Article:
Three different consortiums will utilise Sandvik tunneling equipment and software as they carry out the redevelopment and refocus of the rail hub, construct four new stations and lay a 57 kilometre section of new track. Before work on the infrastructure can begin however, all parties involved are having to deal with the challenge presented by the unique topography and geology of the area, which requires the creation of new tunnels. Some of these new tunnels have been created using mining construction methods, with rock and stone being excavated from the mountain using drilling and blasting methods. The roof section of the tunnel is typically produced in the first stage of the process, following which the lower half is excavated until the complete tunnel profile is complete.
In total, 63 kilometres of tunnel will be excavated during the duration of the Stuttgart 21 rail project. In order to achieve this the project’s contractor has relied heavily on a fleet of 14 Sandvik tunneling jumbos and associated equipment. Further to this, Sandvik’s dry drilling system has proven itself to be invaluable, being the only proven technique to be used successfully at the projects Feuerbach sector, where a 2449-metre-long main tunnel is being driven through the 312 metre Prague intermediate heading. A series of meetings and site visits by Sandvik’s technical personnel resulted in the converting of the tunneling jumbos to the dry drilling system. This has subsequently provided a mobile solution for the 400 to 600-metre-long section which will see 475,000 cubic metres of material being excavated at approximately 80 cubic metres per pull.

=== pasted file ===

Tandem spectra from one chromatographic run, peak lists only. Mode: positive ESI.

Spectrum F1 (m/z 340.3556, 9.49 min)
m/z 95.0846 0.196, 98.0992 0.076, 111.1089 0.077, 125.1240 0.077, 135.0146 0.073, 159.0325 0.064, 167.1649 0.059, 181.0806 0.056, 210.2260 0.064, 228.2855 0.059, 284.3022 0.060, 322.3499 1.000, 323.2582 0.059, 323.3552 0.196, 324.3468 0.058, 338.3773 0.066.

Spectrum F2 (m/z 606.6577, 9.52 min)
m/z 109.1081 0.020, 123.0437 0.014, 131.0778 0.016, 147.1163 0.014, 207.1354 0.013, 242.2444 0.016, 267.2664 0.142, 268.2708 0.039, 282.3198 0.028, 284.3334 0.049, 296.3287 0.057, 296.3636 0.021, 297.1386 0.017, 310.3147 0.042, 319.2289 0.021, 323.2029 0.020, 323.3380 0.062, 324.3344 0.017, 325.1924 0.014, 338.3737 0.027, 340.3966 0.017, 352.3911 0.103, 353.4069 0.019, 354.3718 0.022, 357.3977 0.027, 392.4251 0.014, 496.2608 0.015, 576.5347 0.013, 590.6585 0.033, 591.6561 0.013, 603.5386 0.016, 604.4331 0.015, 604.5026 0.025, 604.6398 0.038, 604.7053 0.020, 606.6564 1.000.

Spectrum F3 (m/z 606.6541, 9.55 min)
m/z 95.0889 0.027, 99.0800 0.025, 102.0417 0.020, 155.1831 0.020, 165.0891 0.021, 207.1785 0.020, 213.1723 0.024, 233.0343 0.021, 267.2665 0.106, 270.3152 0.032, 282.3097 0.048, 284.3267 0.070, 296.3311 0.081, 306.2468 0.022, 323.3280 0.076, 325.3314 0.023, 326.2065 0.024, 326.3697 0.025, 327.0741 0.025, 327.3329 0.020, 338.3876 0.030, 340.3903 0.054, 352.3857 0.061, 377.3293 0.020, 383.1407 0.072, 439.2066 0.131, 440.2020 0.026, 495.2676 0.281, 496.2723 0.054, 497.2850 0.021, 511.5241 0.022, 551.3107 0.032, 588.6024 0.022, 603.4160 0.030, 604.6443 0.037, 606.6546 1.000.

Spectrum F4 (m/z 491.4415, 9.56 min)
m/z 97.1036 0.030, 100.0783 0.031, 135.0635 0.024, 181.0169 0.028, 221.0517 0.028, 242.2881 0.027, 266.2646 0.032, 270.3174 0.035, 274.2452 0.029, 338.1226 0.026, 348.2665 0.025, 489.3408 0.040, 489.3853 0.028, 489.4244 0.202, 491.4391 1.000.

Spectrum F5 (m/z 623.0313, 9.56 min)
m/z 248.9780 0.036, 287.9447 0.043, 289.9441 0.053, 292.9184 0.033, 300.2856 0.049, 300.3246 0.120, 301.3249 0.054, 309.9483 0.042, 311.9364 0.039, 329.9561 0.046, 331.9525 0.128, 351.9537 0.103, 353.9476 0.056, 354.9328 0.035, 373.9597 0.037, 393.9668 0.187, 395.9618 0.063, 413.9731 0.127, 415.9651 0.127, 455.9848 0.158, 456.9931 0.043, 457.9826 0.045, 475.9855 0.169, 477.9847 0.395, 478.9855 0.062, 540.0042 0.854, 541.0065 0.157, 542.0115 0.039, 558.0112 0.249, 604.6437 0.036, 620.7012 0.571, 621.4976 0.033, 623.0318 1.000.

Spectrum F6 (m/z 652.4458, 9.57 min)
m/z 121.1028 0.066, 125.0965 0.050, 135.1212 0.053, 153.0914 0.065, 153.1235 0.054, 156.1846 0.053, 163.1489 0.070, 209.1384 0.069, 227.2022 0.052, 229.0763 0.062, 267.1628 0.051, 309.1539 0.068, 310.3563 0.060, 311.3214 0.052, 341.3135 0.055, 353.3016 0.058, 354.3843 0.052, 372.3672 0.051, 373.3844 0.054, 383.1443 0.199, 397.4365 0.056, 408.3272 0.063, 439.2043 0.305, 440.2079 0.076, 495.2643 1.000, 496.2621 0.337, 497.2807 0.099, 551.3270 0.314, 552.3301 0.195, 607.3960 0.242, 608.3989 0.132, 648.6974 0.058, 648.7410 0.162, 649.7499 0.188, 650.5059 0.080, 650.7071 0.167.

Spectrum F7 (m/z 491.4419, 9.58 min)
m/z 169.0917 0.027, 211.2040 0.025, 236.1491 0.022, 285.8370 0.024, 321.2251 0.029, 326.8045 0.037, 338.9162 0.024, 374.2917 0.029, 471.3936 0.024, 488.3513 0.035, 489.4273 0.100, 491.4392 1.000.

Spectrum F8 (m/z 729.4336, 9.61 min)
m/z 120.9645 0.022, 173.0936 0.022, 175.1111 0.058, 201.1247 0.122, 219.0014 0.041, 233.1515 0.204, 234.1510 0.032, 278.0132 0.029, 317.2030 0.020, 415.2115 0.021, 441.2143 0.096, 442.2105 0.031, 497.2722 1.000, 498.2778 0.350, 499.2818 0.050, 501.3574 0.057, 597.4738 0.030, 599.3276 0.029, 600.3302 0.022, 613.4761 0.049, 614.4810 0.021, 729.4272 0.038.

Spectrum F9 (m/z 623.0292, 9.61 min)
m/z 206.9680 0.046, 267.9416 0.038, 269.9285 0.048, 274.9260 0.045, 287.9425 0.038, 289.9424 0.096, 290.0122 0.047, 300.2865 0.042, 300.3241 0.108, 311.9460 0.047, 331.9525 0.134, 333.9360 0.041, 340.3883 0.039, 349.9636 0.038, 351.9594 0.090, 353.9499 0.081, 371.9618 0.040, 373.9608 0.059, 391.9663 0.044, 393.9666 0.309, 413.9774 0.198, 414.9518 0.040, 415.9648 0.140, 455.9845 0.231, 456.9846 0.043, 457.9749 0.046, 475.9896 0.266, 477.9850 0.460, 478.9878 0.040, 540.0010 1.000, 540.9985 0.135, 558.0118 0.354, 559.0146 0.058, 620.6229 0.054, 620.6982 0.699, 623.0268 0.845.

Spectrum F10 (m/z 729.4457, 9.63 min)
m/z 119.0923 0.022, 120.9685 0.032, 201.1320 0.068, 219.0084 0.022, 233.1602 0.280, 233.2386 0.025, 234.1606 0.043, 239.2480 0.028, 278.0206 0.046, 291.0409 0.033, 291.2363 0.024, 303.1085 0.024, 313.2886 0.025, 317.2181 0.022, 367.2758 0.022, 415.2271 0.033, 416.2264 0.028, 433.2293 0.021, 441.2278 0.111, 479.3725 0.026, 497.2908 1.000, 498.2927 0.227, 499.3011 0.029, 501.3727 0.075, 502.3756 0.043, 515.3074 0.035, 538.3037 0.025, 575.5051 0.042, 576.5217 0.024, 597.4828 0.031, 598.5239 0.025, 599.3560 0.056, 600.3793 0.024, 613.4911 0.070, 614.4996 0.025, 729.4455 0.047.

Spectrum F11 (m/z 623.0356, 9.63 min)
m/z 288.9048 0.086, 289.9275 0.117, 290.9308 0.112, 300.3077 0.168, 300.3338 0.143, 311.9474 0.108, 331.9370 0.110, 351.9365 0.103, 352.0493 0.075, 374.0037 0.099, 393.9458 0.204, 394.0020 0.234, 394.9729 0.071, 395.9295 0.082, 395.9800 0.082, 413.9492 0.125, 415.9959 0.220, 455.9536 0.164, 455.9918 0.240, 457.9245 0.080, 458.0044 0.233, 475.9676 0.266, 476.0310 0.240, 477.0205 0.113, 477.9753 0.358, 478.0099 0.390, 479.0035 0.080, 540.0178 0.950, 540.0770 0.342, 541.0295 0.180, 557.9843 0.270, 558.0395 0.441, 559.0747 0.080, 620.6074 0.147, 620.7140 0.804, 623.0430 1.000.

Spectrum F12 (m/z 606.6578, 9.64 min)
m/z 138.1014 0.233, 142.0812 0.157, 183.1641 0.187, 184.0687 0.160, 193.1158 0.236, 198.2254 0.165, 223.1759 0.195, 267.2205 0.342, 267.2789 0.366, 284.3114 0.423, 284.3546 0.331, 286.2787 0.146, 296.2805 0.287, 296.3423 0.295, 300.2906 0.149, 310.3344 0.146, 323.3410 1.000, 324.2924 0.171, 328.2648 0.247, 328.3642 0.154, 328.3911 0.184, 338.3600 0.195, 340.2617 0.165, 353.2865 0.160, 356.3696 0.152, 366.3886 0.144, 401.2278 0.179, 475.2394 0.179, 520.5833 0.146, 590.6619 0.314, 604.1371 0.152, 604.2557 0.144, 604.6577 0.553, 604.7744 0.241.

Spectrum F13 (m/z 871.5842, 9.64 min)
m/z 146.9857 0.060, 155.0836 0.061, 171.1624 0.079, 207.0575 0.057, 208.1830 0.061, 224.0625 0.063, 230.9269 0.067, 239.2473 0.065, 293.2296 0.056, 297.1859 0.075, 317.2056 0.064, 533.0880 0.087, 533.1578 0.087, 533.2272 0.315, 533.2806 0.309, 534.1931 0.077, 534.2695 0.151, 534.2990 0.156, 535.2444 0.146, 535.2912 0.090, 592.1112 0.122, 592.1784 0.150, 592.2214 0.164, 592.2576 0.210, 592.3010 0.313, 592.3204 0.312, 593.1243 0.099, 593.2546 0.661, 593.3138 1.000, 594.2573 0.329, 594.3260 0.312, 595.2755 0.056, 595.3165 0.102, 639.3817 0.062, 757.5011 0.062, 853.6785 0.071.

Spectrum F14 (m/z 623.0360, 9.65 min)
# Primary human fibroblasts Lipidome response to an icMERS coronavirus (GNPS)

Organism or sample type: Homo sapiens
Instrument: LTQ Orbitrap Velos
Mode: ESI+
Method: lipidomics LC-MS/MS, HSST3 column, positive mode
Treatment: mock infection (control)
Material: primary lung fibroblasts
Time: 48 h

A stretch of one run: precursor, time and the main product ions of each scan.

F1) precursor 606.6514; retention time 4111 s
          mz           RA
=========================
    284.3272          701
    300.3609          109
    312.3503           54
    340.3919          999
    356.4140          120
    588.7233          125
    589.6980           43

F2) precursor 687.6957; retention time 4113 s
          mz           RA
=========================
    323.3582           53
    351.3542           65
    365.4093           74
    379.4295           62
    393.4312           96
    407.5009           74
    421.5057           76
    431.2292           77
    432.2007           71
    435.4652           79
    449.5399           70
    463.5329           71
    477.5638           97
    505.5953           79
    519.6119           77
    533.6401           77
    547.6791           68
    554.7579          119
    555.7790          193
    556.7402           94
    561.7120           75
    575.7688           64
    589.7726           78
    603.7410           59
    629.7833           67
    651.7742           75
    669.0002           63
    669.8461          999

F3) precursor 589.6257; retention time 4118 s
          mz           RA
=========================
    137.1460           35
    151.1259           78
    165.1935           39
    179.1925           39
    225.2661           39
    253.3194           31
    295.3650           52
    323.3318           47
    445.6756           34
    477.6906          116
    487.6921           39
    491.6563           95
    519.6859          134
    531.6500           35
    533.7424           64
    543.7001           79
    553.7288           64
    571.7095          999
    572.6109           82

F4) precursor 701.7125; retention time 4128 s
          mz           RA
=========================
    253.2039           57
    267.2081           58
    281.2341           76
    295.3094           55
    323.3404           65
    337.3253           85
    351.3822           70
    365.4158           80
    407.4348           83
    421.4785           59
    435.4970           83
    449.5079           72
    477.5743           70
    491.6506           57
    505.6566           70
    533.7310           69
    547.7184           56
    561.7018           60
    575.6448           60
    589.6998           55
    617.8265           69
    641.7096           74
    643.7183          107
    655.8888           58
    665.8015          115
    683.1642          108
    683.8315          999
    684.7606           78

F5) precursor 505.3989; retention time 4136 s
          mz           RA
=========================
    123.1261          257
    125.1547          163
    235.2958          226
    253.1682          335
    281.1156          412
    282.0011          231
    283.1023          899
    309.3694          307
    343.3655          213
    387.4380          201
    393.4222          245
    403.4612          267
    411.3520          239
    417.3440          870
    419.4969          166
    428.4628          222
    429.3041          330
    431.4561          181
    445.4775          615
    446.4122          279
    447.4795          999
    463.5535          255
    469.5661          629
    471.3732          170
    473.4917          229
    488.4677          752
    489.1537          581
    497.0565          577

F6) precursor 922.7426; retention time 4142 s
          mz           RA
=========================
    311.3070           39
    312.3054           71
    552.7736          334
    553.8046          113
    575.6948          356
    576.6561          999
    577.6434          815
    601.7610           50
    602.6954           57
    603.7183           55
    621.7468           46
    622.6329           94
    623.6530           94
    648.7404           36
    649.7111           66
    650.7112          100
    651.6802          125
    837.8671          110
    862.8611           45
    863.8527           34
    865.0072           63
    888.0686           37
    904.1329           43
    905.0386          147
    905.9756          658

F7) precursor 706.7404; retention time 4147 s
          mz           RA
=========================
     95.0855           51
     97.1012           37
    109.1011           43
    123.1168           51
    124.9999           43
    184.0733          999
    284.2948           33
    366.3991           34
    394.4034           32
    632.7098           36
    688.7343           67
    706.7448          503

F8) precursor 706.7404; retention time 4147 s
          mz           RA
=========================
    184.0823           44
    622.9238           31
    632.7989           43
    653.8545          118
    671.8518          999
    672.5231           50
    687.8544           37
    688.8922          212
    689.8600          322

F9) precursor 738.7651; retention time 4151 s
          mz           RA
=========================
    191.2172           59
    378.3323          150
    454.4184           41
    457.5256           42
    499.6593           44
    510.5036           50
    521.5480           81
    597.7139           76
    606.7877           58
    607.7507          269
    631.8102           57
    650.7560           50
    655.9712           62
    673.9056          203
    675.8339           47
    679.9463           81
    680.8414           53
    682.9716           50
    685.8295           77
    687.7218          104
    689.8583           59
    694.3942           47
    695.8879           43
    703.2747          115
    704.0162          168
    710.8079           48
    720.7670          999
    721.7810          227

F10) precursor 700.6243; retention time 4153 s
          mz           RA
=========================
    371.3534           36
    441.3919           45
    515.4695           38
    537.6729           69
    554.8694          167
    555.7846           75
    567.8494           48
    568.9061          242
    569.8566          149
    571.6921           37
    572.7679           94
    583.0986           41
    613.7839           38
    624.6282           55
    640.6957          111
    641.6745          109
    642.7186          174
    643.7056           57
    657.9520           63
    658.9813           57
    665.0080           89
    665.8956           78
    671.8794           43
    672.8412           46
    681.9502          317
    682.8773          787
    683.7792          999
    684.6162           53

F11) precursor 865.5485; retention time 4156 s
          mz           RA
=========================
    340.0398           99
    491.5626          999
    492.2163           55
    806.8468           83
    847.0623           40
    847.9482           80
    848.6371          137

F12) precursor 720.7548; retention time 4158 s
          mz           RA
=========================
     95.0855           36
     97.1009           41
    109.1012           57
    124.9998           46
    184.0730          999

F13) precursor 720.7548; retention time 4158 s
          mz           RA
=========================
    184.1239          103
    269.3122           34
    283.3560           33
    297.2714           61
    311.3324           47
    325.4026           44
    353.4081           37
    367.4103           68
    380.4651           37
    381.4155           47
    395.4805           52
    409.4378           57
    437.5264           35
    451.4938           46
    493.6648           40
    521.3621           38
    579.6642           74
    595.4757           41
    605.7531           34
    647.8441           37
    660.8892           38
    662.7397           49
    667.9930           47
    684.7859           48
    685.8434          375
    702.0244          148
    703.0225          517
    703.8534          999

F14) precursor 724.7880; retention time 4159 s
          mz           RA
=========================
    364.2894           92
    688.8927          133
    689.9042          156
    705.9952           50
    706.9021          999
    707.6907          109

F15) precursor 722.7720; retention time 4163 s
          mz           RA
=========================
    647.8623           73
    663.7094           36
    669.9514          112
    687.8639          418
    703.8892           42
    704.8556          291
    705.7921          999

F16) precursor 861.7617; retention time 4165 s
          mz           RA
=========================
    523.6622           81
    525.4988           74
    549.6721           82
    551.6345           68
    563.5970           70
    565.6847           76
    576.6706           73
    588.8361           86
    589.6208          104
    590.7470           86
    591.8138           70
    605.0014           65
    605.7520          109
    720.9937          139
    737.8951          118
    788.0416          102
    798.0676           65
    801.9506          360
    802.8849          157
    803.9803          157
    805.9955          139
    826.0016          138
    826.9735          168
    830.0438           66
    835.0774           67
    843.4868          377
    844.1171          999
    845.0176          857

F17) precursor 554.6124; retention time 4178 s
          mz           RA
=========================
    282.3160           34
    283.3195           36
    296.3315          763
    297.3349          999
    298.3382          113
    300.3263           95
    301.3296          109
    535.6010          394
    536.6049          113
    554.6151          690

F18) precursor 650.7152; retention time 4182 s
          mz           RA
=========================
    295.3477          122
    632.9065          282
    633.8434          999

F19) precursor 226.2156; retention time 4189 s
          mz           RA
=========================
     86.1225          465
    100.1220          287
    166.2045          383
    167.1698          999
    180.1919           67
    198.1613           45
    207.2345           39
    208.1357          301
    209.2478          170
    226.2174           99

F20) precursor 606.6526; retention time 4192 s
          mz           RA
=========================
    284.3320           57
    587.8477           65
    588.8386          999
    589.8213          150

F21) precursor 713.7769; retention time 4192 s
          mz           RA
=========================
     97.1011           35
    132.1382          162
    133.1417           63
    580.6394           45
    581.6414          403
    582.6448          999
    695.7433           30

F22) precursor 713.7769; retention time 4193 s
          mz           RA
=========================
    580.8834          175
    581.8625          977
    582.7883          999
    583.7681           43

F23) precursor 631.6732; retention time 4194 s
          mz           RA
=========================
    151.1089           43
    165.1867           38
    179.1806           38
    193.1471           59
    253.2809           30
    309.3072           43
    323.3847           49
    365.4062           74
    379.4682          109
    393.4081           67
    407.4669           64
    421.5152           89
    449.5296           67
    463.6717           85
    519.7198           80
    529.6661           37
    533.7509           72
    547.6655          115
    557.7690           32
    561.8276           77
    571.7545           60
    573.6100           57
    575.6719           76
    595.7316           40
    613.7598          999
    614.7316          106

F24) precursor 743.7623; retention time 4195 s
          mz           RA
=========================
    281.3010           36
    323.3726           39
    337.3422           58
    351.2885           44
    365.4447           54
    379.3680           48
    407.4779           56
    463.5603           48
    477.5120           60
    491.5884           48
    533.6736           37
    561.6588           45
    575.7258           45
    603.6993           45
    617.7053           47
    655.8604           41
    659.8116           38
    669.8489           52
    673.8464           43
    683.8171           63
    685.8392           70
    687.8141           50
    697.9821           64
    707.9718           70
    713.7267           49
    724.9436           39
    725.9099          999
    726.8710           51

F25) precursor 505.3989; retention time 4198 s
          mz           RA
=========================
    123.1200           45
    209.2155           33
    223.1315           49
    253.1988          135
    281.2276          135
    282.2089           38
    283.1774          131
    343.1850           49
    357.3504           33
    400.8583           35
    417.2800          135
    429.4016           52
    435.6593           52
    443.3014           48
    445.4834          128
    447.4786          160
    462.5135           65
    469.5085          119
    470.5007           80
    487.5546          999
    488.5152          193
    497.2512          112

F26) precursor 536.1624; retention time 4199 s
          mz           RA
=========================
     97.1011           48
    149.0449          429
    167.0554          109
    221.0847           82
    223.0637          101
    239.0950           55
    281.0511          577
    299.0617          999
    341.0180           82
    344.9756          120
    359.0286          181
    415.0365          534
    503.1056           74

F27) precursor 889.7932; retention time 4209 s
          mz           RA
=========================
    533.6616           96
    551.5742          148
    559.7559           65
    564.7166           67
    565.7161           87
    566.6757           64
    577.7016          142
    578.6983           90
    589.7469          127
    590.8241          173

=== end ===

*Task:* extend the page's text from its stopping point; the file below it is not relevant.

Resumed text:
Complicated geology is very much a shared trait across the project’s key locations. In Bad Cannstatt, the pipe roof method of driving is being used as it increases stability in the driving area. In the cover drilling process, the pipe roof system is being excavated bit by bit via a rotary striking motion that uses both of the Sandvik jumbo’s drill heads. In the area where the pipe roof is being excavated, some 80,000 elements are being installed as a result of the diligent work of 40 experienced tunnel miners. The machines being used in this phase of the project include four three-armed electro-hydraulic Sandvik D11 tunneling jumbos, one two-armed electro-hydraulic DD820 jumbo, one Axera D06 and one Commando 121 drill rig. Meanwhile, further to the southwest, at the Albabstieg consortium site, nine additional Sandvik jumbos and drill rigs will ultimately also be in use.